Susan Quilty wrote about active adult communities and 55+ lfestyle trends for 55places.com from 2009 to 2015. Susan also wrote extensively on active adult community overviews and regional overviews. Her writing on real estate, personal finance, and lifestyle has also appeared on WebMD, San Francisco Magazine, The Washington Post, and Hannaford Fresh Magazine. Beyond writing, Susan is a registered yoga teacher who has practiced yoga for over ten years. She is also the author of two novels, "The Insistence of Memory" and "To the Left of Death," with a new novel coming soon.
908 Articles by this Author
The Villages of Citrus Hills is Florida Living at its Finestby Susan Quilty on January 5th, 2021
With so many active adult communities in Florida, it's hard to find what feels like the right one. Here is an in-depth look at the amenities, lifestyle, and residences at The Villages of Citrus Hills.
Cost of Living Influences Retirement Locationby Susan Quilty on September 3rd, 2020
Cost of living is one of the most important factors to consider when it comes to relocating, but it's often overlooked. Fortunately, there are many tools and guides available online to help you compare a possible destination to your current location before making the decision to move.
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Crochet: A Popular Active Adult Hobbyby Susan Quilty on May 11th, 2020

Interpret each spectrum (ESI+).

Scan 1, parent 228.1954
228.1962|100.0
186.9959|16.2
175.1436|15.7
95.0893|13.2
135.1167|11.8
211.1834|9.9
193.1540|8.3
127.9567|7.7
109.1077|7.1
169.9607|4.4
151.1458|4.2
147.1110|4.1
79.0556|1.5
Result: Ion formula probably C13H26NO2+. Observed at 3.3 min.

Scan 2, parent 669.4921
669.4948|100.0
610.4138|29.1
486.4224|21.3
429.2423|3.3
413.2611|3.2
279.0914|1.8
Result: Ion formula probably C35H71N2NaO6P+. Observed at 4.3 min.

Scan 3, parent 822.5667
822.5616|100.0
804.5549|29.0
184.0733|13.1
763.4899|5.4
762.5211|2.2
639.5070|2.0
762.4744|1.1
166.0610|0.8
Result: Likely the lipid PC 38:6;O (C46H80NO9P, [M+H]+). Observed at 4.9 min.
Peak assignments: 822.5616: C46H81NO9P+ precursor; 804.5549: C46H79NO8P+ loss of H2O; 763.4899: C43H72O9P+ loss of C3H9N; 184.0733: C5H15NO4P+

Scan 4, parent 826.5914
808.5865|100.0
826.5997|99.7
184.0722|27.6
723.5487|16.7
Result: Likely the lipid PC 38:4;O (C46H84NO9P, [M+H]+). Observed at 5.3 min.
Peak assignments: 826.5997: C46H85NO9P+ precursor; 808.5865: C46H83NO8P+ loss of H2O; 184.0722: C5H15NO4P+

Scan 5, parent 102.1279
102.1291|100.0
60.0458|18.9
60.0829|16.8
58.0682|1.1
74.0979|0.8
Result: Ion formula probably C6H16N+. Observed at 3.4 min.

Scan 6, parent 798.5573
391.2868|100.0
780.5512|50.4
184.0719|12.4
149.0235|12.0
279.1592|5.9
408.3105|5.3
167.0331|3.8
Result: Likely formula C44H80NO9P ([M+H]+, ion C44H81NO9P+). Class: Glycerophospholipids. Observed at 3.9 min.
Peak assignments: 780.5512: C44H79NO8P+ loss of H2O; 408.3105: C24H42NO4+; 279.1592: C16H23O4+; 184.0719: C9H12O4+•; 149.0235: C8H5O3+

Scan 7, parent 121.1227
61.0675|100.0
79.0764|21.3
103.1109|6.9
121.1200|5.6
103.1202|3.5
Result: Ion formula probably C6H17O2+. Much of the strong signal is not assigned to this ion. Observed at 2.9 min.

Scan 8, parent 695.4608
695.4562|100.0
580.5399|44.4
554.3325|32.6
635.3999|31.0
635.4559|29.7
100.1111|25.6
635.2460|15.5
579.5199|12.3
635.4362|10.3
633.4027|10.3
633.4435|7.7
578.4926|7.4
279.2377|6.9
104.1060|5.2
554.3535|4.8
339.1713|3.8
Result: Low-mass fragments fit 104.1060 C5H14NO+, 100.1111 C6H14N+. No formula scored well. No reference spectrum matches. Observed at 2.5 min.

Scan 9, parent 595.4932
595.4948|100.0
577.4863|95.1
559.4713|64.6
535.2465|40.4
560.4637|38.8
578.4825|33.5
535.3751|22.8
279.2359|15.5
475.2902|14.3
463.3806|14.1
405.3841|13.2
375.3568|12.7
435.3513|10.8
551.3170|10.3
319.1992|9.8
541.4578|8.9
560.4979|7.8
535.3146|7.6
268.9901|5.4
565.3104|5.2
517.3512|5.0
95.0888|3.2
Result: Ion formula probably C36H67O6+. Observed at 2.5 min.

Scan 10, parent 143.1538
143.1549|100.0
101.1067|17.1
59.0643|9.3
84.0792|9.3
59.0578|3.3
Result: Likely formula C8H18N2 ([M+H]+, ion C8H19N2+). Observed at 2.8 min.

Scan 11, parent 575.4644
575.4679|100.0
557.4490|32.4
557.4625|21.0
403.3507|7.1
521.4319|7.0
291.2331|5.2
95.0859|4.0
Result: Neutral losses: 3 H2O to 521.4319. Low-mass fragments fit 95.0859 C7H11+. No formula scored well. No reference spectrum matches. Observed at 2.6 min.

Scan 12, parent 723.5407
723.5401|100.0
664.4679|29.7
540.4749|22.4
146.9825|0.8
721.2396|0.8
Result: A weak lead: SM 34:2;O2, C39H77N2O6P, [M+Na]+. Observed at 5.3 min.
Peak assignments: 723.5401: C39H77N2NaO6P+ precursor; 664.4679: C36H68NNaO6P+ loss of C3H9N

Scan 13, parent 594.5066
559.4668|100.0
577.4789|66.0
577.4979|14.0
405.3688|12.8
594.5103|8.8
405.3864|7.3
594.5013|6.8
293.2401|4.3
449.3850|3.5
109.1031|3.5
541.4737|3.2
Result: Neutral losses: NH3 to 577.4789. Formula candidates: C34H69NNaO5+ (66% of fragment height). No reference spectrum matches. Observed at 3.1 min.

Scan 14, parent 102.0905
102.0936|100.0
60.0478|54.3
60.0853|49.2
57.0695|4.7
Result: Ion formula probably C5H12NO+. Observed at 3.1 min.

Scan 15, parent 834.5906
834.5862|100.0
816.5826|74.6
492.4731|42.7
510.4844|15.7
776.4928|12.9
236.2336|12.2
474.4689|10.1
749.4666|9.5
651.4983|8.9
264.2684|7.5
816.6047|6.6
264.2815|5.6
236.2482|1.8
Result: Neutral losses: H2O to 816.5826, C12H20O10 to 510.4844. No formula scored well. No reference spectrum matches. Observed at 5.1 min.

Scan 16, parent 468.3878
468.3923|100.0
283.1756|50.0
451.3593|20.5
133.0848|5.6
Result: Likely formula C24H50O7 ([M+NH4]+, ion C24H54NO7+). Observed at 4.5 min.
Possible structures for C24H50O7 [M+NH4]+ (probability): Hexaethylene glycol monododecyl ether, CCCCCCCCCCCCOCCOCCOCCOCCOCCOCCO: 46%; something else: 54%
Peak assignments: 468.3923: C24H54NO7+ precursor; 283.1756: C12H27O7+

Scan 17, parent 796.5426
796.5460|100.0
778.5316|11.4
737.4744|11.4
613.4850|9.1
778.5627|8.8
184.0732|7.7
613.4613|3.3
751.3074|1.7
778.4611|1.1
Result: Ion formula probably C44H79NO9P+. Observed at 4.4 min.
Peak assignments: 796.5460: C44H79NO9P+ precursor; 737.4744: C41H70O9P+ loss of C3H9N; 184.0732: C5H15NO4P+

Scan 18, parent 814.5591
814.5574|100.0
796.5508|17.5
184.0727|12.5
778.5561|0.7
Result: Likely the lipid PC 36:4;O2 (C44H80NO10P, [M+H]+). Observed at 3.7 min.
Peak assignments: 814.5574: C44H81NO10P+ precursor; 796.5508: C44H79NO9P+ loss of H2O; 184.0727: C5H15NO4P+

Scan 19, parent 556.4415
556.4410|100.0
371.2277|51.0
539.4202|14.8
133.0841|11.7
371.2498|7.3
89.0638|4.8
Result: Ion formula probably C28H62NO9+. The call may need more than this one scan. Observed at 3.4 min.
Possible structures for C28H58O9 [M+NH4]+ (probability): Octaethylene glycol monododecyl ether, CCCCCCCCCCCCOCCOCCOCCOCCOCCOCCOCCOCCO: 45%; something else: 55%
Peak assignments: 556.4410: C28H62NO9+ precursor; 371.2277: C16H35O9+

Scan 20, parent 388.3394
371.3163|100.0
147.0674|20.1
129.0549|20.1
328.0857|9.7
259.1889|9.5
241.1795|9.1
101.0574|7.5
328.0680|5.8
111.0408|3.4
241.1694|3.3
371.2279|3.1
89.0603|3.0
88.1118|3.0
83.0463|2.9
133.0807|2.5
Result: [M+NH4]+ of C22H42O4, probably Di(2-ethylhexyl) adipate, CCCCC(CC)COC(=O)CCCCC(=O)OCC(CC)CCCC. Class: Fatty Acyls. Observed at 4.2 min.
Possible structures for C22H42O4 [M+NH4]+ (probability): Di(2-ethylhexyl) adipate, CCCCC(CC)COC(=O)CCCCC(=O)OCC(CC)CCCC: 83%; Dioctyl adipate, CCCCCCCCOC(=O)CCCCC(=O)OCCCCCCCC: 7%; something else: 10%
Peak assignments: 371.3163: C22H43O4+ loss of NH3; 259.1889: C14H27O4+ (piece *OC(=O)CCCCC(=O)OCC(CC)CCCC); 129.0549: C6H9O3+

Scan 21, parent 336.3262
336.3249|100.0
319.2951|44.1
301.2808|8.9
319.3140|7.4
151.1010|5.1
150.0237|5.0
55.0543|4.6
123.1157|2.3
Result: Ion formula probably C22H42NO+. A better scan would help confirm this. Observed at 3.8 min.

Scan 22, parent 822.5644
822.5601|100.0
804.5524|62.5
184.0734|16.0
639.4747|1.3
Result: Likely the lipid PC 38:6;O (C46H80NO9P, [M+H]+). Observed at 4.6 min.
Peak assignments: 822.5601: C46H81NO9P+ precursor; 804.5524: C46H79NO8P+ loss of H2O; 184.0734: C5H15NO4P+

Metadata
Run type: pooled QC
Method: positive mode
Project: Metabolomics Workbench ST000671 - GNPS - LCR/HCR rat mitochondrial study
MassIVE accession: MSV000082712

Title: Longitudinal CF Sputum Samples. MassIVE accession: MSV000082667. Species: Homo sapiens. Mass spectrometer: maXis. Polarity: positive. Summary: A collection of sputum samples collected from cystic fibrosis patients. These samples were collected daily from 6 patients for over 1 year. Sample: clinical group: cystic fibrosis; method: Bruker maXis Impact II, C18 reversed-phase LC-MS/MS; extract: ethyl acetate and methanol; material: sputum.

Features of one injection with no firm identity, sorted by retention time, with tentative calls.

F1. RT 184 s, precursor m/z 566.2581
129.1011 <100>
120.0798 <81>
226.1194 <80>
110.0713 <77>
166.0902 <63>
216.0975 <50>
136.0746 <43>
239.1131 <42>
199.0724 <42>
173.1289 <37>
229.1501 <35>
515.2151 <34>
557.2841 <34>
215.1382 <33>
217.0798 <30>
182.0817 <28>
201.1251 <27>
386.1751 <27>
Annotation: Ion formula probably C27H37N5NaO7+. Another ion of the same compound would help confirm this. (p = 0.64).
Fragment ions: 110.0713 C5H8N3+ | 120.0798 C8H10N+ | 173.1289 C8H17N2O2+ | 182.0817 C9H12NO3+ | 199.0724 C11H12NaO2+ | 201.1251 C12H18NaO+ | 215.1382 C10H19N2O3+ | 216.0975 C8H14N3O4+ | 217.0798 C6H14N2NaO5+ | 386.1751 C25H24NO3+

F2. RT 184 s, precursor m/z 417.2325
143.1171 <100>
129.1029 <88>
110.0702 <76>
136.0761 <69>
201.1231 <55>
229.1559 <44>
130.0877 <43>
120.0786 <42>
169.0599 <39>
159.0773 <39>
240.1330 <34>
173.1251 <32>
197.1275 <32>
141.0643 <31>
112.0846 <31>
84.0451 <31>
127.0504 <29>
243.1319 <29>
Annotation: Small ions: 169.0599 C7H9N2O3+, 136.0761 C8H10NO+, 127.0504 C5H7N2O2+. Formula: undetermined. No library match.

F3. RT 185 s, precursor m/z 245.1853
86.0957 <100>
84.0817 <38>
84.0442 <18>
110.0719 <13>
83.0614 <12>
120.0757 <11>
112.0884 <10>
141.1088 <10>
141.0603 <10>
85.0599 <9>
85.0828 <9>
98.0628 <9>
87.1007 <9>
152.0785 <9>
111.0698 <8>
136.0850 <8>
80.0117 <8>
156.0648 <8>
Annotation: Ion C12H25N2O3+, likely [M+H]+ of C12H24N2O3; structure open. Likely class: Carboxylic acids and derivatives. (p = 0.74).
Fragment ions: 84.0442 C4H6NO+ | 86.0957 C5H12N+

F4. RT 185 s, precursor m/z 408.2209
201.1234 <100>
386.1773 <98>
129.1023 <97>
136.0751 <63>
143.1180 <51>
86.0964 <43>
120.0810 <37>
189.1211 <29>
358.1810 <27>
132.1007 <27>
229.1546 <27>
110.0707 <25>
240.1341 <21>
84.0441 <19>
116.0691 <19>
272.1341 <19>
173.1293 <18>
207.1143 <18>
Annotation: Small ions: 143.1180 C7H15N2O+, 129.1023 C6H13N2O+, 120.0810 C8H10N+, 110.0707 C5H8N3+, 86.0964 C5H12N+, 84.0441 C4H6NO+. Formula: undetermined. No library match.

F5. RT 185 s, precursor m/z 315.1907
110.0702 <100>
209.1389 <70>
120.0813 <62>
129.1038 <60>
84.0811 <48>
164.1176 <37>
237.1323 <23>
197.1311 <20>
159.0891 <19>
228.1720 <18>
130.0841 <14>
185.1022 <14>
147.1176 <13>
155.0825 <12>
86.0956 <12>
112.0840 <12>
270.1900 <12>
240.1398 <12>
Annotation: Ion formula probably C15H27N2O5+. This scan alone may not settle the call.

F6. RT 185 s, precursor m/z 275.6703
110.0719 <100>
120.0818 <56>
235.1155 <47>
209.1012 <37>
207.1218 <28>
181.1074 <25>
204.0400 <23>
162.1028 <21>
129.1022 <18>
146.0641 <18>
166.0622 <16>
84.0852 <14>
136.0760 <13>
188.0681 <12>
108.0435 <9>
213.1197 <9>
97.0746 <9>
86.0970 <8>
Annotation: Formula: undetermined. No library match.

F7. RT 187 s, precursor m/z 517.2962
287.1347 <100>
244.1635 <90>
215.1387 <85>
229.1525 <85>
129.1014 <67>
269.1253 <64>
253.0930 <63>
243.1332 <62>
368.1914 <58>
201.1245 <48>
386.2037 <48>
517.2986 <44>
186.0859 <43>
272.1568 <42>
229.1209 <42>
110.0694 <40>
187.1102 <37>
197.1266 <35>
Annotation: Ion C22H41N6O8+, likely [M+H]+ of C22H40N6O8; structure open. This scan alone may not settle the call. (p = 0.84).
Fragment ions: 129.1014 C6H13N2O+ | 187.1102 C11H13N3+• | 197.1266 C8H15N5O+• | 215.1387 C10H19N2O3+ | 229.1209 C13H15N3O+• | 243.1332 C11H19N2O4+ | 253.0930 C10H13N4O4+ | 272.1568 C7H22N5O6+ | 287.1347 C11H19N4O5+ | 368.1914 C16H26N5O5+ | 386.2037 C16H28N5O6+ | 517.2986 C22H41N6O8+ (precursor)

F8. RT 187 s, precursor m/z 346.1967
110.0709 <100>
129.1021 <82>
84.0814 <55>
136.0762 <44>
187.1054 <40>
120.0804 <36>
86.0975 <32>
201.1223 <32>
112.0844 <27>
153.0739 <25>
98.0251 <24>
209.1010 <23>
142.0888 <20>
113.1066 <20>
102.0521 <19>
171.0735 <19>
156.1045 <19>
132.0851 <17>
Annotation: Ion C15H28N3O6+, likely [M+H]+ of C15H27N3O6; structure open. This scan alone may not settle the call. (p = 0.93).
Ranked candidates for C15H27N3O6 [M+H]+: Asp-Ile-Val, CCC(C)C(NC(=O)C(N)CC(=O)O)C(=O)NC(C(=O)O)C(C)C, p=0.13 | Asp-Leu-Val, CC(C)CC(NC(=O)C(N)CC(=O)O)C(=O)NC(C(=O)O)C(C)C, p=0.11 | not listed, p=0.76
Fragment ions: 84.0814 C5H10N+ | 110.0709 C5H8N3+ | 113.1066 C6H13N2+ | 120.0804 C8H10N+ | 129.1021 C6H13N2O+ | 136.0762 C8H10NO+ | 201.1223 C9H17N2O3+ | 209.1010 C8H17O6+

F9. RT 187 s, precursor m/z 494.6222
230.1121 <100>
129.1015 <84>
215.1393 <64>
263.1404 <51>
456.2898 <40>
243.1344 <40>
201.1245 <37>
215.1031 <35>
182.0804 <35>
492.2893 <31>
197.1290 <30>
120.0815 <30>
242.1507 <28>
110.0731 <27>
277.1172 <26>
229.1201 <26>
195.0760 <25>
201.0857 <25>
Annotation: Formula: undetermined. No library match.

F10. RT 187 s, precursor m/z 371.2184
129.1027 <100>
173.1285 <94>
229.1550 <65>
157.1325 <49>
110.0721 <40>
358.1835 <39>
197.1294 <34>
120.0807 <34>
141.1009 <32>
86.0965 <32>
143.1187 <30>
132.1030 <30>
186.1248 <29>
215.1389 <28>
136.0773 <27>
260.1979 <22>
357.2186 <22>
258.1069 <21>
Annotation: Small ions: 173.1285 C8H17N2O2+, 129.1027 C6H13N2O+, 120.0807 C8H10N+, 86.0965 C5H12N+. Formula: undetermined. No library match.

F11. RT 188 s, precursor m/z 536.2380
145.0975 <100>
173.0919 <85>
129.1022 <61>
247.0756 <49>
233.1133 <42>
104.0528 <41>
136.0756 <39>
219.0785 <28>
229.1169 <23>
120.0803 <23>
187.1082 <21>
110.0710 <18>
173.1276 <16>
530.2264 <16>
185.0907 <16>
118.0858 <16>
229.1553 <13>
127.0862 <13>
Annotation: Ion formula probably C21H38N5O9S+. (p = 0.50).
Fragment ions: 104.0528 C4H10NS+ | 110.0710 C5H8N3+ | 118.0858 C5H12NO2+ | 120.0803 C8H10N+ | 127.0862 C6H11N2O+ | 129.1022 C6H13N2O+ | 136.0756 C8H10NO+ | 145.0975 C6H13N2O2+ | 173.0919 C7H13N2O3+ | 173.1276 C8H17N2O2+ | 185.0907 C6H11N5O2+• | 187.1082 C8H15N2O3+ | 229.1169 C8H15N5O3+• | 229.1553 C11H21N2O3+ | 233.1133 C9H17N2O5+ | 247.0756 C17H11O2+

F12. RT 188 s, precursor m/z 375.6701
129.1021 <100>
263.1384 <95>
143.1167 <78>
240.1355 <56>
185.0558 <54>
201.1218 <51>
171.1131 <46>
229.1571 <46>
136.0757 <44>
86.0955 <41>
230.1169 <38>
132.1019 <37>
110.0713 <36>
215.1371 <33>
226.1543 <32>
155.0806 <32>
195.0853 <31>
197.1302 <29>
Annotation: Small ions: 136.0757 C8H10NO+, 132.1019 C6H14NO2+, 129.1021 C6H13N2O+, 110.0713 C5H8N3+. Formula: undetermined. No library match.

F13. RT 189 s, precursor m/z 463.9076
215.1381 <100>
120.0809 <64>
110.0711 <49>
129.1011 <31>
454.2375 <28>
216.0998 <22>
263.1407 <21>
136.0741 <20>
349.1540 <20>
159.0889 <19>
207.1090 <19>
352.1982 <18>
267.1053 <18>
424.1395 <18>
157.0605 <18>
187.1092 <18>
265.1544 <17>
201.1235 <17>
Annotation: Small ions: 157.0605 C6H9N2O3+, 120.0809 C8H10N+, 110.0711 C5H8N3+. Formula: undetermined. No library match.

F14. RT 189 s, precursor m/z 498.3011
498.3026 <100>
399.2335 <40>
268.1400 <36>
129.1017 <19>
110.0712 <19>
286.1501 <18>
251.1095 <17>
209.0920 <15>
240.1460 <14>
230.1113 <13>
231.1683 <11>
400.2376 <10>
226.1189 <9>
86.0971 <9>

Derived from the French term "crochet," meaning "small hook," this popular form of crafting involves using a crochet hook to weave together interlocking loops of yarn, thread, or other materials. Today, people of all ages are rediscovering the joy of crochet.
6 Exercises to Replace Joggingby Susan Quilty on April 10th, 2020
Many fitness-minded active adults constantly look for ways to stay active and healthy, including safe, low-impact exercises. While jogging seems to be a popular way to stay fit, it can damage joints. Here are six great exercises to replace jogging for active adults.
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Canadian Snowbirds: Tips for Extended Visits to the United Statesby Susan Quilty on April 9th, 2020
Every winter, snowbirds flock from colder northern climates to warmer southern regions. While many of these retirees come from the northern United States, some of them hail from neighboring Canada. Though Canadian snowbirds share much in common with their American counterparts, crossing the border brings additional concerns.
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